This was prepared for elsewhere but not in the end used:
There is joy in heaven and sniggering down here upon Earth as Richard Murphy gets a jolly good spanking from HMRC over his quite lunatic estimates of the tax gap. You\’ll have seen him, heard him perhaps on the radio, popping up to claim that there\’s £120 billion that should be collected. Just collect that and all our economic and financial problems are over.
The full whipping is here in Hansard. As an example of the asininity of the Murphmeister\’s \”estimates\” try this:
The figure for unpaid tax of £28bn that Tax Research UK use is a snapshot of the total amounts owing to HMRC on a particular day. We think this gives a misleading impression of tax that is lost. Most tax paid late is collected within a few days, and over 90pc is eventually collected. Therefore the figure we include in our tax gap estimate shows only the amounts we don\’t ever collect. 90 per cent of this arises because of insolvency.
That is, the Murph claims £28 billion, but once we\’ve accounted for the people who pay late but do pay and those who go bust the actual unpaid tax unpaid is some £400 million. Less than 0.1 per cent of tax collected. I\’d be absolutely astonished to hear that any other organisation in the country manages to get its unpaid receivables down that low.
It really doesn\’t support his continued insistence that HMRC should double the number of staff it has. For, and here\’s the real story, that\’s what Murphy\’s ever more phantastical estimates of the tax gap are about.
Our story starts here, back in 2004, when Gordon Brown decided to merge the Inland Revenue and Customs and Excise to create HMRC. The point and aim of this was to enable the firing of some large number of the people in the now conjoined offices. Brown actually said this was the point. By 2006 there were 37,500 redundancies in the pipeline as duplication could be eliminated. Reducing the total headcount in HMRC by approaching 50 per cent.
Now, if you were the leader of the union that represented those taxmen what would you do?
Here I must wander off into opinion, supposition on my part. But I would look around for some vaguely numerate hack who was willing to take my union\’s shilling to produce reports proving that vast sums of taxation were not being paid as they righteously and justly should be. In each such report I would insist on a few paragraphs about how we really must stop this slaughter of the innocents and have tens of thousands more taxmen where they belong, sitting behind a desk sucking pencils and coughing up regular union dues.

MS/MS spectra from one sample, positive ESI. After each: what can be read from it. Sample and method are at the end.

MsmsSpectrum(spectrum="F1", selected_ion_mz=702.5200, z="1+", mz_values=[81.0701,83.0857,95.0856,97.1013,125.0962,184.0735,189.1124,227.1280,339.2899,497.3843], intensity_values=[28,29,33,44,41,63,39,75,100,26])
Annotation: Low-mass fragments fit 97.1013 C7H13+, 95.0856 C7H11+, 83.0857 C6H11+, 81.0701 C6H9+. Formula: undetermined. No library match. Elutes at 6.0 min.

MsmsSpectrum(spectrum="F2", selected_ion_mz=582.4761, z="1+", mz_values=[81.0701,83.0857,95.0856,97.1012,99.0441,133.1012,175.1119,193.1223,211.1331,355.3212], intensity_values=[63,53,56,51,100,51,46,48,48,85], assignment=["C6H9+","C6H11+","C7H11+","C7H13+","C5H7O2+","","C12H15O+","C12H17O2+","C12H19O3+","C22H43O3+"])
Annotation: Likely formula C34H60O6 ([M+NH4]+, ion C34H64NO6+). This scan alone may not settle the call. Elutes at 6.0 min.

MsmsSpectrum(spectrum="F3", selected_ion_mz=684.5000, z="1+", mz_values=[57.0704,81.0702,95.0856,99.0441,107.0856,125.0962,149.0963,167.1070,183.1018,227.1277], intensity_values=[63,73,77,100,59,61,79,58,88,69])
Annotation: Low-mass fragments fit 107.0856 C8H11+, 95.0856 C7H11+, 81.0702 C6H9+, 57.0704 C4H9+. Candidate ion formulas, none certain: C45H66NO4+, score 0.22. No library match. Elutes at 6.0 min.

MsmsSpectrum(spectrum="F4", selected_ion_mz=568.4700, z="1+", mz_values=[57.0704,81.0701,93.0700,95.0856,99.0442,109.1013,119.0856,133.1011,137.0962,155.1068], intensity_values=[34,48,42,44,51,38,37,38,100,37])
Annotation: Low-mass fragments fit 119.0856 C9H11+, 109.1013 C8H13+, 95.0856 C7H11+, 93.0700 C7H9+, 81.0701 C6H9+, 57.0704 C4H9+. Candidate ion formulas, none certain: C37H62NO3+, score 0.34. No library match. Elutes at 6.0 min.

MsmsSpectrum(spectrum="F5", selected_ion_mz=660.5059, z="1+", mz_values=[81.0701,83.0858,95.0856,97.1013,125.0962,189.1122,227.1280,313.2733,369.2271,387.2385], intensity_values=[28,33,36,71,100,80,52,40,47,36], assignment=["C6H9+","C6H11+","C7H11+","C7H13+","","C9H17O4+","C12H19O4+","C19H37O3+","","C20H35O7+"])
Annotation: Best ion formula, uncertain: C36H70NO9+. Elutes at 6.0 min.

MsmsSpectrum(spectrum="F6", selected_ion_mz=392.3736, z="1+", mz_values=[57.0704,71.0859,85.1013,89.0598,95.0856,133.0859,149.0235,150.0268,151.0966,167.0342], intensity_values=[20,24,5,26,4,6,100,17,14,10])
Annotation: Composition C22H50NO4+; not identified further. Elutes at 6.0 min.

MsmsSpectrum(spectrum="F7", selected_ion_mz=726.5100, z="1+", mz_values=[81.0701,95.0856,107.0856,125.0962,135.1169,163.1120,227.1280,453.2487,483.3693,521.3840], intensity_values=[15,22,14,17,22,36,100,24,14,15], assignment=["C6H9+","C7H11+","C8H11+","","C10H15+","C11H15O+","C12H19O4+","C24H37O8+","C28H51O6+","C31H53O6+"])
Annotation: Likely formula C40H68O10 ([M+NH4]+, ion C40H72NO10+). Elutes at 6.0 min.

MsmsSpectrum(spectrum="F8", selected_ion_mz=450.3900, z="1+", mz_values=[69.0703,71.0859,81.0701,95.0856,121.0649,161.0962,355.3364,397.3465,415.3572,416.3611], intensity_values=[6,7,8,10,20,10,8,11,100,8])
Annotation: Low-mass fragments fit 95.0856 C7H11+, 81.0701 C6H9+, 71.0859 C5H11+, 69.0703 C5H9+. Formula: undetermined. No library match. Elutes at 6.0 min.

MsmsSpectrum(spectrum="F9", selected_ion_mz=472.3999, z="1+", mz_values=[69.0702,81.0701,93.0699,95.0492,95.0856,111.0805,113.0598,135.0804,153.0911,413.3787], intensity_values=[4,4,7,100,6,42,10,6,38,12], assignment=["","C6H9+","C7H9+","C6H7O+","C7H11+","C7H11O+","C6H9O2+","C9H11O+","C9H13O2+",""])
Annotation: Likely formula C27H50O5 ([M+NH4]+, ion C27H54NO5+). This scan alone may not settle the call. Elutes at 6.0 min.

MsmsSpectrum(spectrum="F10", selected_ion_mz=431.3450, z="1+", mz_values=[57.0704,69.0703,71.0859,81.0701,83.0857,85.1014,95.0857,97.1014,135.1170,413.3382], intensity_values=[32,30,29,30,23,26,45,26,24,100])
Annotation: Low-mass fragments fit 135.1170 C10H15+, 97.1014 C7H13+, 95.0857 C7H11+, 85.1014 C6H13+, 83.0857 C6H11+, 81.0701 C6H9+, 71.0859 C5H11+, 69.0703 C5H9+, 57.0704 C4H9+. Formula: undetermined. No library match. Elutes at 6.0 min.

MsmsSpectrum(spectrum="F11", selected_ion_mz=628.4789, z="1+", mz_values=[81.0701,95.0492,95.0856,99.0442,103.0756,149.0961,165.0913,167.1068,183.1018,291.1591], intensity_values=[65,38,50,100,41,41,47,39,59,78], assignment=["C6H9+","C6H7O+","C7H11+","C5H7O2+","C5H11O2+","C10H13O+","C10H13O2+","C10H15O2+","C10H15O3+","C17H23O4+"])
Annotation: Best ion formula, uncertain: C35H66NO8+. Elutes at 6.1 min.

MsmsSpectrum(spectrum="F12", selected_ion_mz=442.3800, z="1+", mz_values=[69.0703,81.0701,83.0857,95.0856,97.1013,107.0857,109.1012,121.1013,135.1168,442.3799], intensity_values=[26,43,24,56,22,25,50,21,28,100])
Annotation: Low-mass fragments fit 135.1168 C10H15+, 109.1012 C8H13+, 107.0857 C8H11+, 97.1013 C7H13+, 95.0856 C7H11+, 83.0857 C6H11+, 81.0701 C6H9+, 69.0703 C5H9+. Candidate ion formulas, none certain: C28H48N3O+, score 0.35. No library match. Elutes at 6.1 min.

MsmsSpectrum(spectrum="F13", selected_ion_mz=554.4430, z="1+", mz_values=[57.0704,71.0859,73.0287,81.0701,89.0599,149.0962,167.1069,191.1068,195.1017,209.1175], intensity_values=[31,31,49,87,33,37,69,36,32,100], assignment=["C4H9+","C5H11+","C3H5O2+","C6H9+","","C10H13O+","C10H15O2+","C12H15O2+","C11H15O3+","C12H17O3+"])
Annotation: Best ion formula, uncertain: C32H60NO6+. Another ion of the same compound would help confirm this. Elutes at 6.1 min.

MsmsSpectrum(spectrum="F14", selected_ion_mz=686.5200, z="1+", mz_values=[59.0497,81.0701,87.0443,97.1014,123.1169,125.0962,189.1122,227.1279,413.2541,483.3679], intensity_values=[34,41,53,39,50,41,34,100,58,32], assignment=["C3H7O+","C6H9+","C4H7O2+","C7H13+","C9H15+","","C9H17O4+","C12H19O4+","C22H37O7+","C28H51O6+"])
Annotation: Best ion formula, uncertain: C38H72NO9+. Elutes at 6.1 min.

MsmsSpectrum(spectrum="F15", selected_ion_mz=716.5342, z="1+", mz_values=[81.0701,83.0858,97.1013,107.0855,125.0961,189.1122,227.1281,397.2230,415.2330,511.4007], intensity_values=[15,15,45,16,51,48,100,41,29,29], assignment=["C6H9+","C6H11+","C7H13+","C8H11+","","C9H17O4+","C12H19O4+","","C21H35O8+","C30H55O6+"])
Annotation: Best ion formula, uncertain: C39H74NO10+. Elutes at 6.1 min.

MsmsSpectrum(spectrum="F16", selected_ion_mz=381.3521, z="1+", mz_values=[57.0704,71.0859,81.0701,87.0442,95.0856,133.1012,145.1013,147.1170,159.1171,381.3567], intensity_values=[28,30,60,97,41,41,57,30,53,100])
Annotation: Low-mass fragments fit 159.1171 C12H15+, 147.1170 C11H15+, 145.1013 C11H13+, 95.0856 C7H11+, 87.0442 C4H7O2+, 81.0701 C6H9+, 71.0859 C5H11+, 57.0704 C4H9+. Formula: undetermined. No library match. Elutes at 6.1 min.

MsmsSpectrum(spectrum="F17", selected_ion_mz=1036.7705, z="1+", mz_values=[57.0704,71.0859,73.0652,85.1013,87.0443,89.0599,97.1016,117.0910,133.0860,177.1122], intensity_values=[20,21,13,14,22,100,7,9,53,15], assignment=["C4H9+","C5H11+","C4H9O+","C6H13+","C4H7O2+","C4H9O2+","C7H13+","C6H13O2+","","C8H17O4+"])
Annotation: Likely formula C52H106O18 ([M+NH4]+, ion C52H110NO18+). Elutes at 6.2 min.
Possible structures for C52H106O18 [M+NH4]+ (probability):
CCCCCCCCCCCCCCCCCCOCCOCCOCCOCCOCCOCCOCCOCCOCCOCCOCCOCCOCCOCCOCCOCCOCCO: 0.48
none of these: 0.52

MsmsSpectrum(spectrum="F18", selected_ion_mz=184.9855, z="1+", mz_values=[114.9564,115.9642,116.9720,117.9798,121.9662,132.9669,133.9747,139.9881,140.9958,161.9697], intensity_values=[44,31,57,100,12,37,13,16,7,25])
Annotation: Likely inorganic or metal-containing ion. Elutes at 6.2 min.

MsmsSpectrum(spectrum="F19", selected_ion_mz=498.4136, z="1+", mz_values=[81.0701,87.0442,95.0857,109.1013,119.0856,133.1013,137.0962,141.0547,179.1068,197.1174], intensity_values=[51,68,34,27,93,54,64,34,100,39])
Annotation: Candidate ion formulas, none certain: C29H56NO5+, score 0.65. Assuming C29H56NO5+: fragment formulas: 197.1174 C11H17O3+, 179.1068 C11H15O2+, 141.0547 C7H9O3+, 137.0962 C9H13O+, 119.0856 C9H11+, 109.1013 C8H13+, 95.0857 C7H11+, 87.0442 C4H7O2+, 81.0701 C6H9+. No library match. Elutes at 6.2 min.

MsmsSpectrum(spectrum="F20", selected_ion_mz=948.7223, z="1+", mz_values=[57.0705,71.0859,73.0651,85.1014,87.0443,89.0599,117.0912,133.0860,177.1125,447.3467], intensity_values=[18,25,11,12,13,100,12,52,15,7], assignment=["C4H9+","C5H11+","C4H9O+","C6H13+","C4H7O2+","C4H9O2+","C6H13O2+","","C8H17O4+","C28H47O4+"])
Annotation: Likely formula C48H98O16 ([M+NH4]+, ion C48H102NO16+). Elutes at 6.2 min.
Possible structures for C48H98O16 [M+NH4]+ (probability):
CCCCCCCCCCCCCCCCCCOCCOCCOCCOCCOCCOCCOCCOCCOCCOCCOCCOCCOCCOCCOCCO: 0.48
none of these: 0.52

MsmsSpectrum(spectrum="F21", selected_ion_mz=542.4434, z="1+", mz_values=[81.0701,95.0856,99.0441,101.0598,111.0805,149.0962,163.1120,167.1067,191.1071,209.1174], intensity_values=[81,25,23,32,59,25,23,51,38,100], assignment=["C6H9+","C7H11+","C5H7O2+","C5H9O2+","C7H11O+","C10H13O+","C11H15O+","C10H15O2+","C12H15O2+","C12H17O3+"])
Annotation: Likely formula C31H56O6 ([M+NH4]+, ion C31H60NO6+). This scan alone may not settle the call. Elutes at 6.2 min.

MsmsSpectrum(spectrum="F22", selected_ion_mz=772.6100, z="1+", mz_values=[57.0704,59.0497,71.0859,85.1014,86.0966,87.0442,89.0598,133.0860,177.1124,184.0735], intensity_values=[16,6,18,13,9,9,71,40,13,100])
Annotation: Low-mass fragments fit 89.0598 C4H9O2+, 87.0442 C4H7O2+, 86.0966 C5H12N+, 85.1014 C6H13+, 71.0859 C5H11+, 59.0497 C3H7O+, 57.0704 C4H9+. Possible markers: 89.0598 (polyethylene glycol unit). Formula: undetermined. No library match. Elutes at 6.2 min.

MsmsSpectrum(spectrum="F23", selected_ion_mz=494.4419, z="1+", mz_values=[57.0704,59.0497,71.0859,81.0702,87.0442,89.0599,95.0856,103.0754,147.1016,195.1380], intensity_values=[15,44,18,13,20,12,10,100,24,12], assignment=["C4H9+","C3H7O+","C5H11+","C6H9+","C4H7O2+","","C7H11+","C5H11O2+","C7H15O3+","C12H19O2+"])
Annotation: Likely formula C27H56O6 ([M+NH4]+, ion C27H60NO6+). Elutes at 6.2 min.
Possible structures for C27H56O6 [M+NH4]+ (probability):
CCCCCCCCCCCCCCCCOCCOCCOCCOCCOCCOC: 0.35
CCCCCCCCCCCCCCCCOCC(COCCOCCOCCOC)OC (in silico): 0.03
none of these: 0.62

Now that\’s what I would do because I\’m an evil manipulating neoliberal b\’stard. What they did actually go off and do, I\’m not sure:
Richard Murphy, a campaigner who calculated the £120bn estimate, rejected HMRC’s criticisms. He called on HMRC to increase staff levels and crack down on small companies that were not filing tax returns or company accounts.
Mark Serwotka of PCS, a union representing HMRC staff, said:
The tens of thousands of staff in HMRC know that Richard is not overstating the tax gap, and they know that as well as it being an issue of political will, the problem is one of staffing.
With 10,000 more job cuts planned by 2015, the government stands no chance of tackling this, when even a modest dent in the billions lost to our exchequer would change the debate about public spending overnight.
Quite which latin tag this falls under I\’m not quite sure: quis custodiet ispso custodes isn\’t quite it, perhaps cui bono is closer? Your evocations of ancient wisdom in the comments please.